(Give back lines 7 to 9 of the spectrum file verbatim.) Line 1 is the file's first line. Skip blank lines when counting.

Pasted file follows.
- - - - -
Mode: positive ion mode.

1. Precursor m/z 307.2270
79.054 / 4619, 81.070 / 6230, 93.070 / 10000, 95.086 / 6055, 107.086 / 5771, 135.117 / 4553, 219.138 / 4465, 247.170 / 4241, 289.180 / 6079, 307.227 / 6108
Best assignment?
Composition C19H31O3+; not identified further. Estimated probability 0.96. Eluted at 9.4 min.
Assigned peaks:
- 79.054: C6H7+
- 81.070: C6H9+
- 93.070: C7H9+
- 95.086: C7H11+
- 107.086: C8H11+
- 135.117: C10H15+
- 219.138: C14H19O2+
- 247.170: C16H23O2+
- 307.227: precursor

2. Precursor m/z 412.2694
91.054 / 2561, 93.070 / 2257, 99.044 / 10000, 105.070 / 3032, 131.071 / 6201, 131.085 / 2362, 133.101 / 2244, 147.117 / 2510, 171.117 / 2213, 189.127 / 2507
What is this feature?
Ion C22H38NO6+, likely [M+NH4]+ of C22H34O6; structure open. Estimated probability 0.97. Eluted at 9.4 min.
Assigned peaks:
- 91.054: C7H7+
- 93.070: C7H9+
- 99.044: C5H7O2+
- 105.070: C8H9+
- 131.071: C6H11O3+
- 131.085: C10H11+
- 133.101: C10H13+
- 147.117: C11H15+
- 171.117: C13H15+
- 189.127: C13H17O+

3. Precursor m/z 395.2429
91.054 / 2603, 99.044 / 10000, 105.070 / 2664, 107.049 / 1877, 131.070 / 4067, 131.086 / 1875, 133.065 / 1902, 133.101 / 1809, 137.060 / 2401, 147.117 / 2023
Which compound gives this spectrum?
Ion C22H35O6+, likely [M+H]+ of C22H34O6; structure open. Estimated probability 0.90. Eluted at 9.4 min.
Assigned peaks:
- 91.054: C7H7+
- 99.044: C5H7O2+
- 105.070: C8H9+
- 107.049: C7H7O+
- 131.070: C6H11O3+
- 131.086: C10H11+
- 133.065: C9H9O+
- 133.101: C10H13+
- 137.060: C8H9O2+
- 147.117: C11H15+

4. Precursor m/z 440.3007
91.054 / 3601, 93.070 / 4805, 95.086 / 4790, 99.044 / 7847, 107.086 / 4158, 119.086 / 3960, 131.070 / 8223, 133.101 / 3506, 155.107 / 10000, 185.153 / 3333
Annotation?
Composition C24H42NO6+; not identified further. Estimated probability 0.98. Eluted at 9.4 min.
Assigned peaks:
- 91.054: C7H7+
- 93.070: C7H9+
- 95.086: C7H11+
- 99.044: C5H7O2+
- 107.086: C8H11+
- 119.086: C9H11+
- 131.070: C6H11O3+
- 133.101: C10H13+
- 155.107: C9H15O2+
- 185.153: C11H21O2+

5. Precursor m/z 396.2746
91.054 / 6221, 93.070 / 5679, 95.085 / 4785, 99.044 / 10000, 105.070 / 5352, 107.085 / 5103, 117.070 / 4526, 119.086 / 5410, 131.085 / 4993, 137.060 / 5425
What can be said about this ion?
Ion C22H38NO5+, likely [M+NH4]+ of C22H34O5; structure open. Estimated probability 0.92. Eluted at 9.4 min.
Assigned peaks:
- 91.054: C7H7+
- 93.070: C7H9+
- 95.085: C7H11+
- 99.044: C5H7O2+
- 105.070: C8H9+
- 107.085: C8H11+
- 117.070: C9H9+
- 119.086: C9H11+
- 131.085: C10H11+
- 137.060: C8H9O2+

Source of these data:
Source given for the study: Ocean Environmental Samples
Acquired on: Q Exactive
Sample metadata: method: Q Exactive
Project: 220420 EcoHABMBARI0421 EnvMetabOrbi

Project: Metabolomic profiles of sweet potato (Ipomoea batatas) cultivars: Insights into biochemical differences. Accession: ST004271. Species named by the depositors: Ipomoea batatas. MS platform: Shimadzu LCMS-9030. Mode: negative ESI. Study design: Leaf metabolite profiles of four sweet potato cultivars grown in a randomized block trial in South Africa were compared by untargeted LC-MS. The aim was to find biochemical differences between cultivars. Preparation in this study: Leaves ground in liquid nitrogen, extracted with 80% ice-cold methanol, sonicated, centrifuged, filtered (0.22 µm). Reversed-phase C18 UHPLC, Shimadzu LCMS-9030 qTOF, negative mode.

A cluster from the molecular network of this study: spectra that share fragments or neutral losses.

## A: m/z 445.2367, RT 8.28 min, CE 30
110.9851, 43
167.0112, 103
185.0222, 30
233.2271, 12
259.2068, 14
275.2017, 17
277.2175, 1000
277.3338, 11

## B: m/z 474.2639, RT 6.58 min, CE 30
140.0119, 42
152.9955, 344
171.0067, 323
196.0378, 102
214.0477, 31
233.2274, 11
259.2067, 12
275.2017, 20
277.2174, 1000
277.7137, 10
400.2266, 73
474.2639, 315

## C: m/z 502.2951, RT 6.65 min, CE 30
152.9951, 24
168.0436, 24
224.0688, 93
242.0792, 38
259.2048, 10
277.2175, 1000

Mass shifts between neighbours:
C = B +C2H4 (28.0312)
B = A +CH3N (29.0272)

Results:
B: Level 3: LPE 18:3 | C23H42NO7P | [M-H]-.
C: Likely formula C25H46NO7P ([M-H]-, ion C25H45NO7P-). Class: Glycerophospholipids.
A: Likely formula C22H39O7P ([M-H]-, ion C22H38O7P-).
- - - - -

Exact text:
- 79.054: C6H7+
- 81.070: C6H9+
- 93.070: C7H9+